• Director of the Smith School of Enterprise and the Environment

email +44 (0)1865 285197

Academic Profile

Cameron Hepburn is Professor of Environmental Economics at the University of Oxford, and Director of the Smith School of Enterprise and the Environment. He also serves as the Director of the Economics of Sustainability Programme, based at the Institute for New Economic Thinking at the Oxford Martin School.

Cameron has published widely on energy, resources and environmental challenges across disciplines including engineering, biology, philosophy, economics, public policy and law, drawing on degrees in law and engineering (Melbourne University) and masters and doctorate in economics (Oxford as a Rhodes Scholar). He has co-founded three successful businesses and has provided advice on energy and environmental policy to government ministers (e.g. China, India, UK and Australia) and international institutions (e.g. OECD, UN).


Decision Making Process: Decisions and decision making are central to how people live their everyday lives, to how economic processes and political life unfold and spaces are produced, and to how policy makers seek to intervene in society and the environment. The default position is to assume that decision making is a rational processes in which the most desirable or appropriate course of action is taken, but conventional understandings of decision making, which have a long lineage in western philosophy and economical and political theory, have over the past decades been challenged in a number of ways by thinkers and scholars from a range of academic disciplines. In economics, for instance, there has been a (modest) shift from normative and deductive understandings of decision-making - how decisions should be taken and what should be done - to more descriptively realistic and inductive models - how people actually make decisions. And in geography and social theory it has been argued that decision making is a relational and distributed process rather than the province of self-contained, sovereign subjects. At the same time, developments in the tools and techniques that are used to aid and inform policy making tend to lag behind those in theory and conceptualisation: many continue to be premised on fairly conventional understandings of decision making, although this is gradually starting to change.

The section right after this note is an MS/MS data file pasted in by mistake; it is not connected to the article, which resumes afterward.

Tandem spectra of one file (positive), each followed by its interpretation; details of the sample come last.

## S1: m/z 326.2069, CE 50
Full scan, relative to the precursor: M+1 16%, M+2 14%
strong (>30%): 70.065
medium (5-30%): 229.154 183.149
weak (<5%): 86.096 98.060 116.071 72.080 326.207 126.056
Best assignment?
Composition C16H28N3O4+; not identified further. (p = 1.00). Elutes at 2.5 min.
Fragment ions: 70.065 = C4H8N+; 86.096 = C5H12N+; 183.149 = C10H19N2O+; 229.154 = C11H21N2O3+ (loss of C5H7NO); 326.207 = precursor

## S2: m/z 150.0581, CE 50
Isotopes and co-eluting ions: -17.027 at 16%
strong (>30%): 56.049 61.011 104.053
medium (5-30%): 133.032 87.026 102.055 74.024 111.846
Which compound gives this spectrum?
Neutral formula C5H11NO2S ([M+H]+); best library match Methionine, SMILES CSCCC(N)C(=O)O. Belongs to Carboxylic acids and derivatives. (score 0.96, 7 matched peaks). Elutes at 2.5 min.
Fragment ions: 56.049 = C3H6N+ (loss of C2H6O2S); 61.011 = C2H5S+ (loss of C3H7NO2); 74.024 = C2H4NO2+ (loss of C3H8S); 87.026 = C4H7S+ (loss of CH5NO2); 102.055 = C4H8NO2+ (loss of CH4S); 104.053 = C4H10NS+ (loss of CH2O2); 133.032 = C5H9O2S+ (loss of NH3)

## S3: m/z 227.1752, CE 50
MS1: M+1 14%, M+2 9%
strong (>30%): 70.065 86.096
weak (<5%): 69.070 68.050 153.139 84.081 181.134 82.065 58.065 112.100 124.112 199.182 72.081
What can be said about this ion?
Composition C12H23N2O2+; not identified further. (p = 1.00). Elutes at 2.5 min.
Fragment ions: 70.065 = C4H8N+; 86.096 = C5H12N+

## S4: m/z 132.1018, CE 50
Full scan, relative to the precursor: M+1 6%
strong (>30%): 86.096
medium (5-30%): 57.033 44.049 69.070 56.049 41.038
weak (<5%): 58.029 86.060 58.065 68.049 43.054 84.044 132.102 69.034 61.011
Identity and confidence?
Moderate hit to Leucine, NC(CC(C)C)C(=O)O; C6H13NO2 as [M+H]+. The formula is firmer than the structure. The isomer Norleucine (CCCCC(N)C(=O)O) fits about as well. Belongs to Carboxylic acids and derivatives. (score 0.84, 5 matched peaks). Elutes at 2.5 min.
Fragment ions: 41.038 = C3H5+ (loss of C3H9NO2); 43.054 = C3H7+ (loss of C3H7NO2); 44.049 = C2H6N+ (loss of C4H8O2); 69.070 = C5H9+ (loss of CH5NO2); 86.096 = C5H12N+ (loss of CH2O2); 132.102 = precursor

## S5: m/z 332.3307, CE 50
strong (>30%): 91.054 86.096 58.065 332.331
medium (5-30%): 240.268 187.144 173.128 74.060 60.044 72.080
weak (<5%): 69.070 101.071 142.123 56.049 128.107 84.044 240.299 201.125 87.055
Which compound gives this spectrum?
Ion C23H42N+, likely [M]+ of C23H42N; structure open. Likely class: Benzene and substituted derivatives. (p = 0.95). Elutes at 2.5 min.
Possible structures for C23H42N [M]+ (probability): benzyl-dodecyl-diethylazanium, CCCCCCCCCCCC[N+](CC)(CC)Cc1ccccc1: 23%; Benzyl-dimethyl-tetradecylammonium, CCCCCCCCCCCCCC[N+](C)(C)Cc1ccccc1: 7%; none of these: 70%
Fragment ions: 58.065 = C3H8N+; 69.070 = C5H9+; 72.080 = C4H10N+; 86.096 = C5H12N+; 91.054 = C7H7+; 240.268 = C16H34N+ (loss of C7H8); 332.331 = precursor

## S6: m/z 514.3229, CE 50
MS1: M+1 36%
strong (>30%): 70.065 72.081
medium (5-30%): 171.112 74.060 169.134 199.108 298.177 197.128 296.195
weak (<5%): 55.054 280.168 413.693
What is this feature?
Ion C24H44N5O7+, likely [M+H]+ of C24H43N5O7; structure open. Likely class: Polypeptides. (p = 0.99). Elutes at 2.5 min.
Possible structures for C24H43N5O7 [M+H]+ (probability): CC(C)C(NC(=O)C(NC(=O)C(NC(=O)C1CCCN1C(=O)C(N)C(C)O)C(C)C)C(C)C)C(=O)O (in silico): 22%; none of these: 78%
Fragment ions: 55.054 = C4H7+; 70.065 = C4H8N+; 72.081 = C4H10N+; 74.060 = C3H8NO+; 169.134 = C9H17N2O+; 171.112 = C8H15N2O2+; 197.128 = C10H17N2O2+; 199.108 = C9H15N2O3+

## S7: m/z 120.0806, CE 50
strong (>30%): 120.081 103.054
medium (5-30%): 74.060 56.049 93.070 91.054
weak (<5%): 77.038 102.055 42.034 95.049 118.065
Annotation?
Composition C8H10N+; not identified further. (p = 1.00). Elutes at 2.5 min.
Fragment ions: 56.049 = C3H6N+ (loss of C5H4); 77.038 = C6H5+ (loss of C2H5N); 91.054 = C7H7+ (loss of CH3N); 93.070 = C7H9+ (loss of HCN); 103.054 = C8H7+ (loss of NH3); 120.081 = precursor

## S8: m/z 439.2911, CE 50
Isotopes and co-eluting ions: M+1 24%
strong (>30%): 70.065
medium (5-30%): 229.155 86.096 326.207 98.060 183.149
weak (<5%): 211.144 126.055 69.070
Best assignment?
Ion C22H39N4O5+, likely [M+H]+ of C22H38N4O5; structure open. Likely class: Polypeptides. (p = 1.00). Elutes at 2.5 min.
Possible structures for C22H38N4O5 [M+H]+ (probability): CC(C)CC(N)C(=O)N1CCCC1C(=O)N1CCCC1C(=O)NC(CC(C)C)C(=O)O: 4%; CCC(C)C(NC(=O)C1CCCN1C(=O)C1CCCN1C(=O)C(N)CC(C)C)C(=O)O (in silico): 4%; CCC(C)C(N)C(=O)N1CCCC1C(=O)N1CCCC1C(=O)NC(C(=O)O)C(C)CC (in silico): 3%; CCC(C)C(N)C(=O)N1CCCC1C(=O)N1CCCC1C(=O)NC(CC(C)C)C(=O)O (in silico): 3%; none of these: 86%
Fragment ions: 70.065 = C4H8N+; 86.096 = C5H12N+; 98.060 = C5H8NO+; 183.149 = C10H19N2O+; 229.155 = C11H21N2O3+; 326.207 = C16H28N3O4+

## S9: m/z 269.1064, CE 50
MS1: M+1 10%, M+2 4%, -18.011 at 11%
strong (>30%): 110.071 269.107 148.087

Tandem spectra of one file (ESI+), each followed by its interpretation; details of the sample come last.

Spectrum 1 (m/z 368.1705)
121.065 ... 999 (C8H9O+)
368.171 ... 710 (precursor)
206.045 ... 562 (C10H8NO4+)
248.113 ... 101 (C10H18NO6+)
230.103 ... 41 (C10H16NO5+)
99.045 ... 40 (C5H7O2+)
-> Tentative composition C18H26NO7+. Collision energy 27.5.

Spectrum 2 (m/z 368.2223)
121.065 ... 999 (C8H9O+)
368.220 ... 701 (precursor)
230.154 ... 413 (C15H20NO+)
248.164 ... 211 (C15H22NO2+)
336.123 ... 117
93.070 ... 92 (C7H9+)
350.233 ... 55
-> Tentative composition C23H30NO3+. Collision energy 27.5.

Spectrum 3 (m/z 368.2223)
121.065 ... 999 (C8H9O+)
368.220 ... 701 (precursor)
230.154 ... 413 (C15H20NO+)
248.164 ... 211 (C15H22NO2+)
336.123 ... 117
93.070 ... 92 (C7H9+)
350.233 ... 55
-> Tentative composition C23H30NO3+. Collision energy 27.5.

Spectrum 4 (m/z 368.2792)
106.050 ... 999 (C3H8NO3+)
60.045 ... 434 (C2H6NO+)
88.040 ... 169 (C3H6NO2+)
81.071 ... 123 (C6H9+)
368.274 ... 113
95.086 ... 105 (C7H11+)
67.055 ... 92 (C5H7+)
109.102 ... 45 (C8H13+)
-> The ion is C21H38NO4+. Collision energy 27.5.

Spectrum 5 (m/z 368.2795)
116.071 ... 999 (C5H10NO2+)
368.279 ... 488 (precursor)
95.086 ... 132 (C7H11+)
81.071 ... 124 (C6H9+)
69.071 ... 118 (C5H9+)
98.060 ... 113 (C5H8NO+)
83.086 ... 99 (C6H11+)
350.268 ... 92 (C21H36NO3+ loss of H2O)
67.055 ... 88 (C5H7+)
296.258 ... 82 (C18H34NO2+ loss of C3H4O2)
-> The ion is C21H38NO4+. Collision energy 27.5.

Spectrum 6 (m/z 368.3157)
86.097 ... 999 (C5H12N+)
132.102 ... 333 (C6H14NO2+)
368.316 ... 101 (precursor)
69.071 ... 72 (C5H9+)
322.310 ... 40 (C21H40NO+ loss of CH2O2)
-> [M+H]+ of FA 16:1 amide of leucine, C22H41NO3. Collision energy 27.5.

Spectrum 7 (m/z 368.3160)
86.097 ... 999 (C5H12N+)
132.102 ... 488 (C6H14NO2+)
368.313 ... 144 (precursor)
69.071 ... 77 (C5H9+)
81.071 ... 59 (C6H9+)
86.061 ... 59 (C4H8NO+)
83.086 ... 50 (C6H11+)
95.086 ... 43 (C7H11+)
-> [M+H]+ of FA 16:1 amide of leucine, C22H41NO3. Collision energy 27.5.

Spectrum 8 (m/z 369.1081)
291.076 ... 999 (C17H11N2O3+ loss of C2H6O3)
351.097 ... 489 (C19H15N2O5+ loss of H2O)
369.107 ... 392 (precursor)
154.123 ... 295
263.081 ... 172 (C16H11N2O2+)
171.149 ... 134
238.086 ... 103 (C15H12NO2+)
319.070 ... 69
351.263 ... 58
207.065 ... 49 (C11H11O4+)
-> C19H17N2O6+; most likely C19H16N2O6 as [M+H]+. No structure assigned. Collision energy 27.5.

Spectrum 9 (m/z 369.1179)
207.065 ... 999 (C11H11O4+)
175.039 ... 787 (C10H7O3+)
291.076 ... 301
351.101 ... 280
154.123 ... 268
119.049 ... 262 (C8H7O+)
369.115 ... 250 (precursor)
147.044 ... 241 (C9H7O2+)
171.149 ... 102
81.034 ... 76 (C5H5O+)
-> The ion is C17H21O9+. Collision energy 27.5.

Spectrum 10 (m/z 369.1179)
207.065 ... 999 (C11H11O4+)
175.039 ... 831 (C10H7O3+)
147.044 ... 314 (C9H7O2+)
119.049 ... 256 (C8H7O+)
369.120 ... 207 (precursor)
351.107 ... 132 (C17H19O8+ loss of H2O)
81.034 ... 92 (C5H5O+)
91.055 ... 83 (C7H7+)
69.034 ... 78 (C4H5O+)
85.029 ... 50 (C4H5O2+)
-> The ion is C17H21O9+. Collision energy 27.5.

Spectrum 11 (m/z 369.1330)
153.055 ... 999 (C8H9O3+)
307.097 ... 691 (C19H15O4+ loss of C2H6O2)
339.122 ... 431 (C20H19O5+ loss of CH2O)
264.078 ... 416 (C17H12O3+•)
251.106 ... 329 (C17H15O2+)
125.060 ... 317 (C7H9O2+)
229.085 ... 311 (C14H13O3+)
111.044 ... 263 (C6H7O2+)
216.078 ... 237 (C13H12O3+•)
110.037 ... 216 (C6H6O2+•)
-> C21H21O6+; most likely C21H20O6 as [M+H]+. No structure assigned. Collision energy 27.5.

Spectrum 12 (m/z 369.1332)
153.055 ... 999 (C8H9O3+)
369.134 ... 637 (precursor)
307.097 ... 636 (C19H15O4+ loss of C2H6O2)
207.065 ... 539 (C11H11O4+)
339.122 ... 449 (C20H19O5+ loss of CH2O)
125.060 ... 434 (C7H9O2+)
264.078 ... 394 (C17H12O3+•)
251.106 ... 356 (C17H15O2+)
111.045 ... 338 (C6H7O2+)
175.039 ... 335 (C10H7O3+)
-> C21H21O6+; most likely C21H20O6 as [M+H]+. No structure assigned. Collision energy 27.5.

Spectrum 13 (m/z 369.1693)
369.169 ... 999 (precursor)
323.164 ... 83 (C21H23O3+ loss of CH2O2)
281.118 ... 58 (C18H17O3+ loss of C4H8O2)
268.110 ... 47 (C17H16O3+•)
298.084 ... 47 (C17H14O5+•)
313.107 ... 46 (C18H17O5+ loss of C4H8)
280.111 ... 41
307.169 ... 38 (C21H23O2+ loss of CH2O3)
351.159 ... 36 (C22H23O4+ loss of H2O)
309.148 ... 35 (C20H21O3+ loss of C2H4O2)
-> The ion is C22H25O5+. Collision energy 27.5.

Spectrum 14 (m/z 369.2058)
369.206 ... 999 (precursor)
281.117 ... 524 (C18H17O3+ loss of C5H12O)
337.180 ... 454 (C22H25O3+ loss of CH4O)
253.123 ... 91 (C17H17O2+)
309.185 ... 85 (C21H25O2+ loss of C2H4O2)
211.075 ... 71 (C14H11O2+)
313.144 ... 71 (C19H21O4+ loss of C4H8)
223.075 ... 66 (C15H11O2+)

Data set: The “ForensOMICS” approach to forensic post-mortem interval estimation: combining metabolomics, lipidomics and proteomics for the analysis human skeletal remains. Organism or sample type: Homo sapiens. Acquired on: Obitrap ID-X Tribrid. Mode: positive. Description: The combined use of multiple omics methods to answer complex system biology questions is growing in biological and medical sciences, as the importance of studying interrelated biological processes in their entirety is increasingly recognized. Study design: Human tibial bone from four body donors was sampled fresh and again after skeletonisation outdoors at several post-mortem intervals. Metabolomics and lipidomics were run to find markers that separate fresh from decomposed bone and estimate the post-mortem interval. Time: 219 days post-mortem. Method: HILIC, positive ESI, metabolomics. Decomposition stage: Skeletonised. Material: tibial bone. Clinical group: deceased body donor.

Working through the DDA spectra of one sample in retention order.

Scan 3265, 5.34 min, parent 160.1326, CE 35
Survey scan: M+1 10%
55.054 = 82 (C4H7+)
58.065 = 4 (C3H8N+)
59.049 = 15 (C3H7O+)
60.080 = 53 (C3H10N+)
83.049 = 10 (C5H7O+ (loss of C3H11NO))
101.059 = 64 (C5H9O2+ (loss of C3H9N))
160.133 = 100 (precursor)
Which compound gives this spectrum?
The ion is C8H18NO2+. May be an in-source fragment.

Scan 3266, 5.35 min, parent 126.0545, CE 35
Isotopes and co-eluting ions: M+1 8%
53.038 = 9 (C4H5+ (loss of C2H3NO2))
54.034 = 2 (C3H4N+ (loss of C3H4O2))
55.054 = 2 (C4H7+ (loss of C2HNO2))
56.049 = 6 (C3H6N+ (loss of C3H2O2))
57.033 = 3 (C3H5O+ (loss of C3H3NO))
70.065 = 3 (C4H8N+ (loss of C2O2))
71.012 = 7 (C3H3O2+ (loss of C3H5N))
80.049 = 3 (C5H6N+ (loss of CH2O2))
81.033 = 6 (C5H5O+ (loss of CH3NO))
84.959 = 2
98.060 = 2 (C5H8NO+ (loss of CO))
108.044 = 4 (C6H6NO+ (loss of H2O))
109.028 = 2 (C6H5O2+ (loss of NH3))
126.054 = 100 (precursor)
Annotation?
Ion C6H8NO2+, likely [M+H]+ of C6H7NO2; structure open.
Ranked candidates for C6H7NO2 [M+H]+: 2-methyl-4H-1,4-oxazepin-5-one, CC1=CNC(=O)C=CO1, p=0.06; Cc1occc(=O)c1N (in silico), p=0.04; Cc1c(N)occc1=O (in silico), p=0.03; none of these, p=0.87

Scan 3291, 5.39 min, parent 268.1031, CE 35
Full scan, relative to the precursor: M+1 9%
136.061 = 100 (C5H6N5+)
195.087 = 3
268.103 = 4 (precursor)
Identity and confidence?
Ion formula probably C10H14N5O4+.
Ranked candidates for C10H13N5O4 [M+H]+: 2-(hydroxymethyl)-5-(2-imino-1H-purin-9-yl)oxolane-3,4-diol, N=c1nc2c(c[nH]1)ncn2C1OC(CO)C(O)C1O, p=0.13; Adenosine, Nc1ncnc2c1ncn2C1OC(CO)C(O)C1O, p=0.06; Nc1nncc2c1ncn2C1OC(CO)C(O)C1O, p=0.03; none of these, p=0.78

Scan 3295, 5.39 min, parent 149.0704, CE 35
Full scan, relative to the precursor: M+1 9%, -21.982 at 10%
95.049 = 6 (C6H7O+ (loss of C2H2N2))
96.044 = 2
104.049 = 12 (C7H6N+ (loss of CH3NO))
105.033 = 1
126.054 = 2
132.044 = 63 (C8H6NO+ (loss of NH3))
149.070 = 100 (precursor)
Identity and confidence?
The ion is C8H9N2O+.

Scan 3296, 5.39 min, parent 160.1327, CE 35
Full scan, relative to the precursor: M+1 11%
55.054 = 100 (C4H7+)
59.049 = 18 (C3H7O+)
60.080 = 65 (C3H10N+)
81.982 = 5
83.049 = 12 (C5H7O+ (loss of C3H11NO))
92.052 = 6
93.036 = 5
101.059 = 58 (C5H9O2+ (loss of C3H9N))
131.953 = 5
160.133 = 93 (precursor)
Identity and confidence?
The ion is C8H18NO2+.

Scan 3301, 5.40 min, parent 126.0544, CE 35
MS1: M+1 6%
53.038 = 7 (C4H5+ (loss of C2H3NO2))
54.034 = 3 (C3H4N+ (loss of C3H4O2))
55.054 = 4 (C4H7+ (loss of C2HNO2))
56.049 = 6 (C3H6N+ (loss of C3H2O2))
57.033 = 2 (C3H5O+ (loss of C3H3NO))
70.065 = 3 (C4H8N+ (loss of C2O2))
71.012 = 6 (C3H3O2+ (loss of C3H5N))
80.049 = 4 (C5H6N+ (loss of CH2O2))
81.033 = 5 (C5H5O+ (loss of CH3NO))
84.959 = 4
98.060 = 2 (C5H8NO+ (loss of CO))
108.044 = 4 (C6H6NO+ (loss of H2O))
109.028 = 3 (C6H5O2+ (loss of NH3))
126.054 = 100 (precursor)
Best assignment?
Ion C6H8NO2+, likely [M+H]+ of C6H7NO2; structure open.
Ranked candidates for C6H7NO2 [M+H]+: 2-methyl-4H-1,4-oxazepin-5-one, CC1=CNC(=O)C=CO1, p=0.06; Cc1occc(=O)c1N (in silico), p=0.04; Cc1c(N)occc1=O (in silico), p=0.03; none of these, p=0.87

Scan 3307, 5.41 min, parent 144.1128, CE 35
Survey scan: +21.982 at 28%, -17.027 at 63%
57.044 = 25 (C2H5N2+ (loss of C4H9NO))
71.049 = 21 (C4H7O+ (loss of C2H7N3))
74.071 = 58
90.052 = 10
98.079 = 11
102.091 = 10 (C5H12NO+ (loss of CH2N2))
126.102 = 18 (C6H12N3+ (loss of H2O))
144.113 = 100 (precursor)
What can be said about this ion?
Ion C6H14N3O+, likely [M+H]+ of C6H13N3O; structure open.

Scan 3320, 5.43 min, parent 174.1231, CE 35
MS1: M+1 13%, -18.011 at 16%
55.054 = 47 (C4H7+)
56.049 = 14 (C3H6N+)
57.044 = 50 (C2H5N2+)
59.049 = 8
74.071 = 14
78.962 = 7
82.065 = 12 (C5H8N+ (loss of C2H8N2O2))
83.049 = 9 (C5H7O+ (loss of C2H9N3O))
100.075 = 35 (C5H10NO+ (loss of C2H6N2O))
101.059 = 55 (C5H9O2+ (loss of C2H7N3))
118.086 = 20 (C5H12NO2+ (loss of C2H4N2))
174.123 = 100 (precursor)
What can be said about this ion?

This core module engages decision making processes from a variety of disciplinary perspectives. It begins by outlining basic notions about decision making from economic theory in the first session and gradually allows for more complexity in how decision processes unfold. Thus, in subsequent sessions the focus will be broadened to consider: how individuals actually take decisions; decision processes as undertaken by collectives rather than individual agents; how the past and future shape decisions in the present; multiple criteria according to which decision making processes can be considered to be successful or to have failed; how decision making processes are affected by various forms of uncertainty; and how such processes are complicated and sometimes even paralysed by "wicked" problems. The module will pay specific attention to how geographers have engaged with and understood decision making processes, and how decision making processes are implicated in the production of spaces.

Throughout the module theoretical frameworks and ideas are illustrated with the help of case-study examples focused, among others, on issues related to climate change, energy and transport. Close attention is paid to the implications for policy processes of the various aspects of decision making that will be addressed.

Course: MSc in Nature, Society and Environmental Policy

Current Graduate Research Students

Galina Alova

The low-carbon transition of the global electricity sector

Alex Clark

Stranded assets? Public management of fossil fuel assets in the international system

Lucas Kruitwagen

The role of disclosure in the management of environment-related risks in the investment value chain

Yangsiyu Lu

How does environmental policy impact firms? Evidence from China

Anton Pichler

The impact of economic networks on technological change

Recent Graduate Research Students (since 2006)

Penelope Mealy
Completed DPhil in 2018

'Know What?' New lens on productive knowledge shed light on long run development structural change, job switching and the transition to the green economy

Alexander Pfeiffer
Completed DPhil in 2018

The 'decarbonisation identity' and pathways to net-zero: the scale and impact of committed cumulative carbon emissions and stranded assets in the electricity generation sector on the decarbonisation of the economy

Selected Publications

For a complete list of publications please visit Prof Hepburn's personal website


Journal Articles

Book Chapters

  • Dutton, A.J., Gratwicke, B., Hepburn, C., Herrera, E.A. and Macdonald, D.W. (2013) Tackling unsustainable wildlife trade. Chapter 5 in, Macdonald, D.W. and Willis, K.J. (eds.) Key Topics in Conservation Biology 2. Wiley-Blackwell. pp. 74-91. ISBN: 9780470658765.
  • Hepburn, C. and Bowen, A. (2013) Prosperity with Growth: Economic Growth, Climate Change and Environmental Limits. Chapter 29 in, Fouquet, R. (ed.) Handbook On Energy And Climate Change. Edward Elgar. ISBN: 9780857933683.

Other Publications

  • Mattauch, L., Millar, R., van der Ploeg, R., Rezai, A., Schultes, A., Venmans, F., Bauer, N., Dietz, S., Edenhofer, O., Farrell, N., Hepburn, C., Luderer, G., Pless, J., Spuler, F., Stern, N. and Teytelboym, A. (2018) Steering the Climate System: An Extended Comment. CESifo Working Paper No. 7414.



  • Farmer, D. and Hepburn, C. (2014) Less Precision, more truth: Uncertainty in climate economics and macroprudential policy. Bank of England interdisciplinary workshop.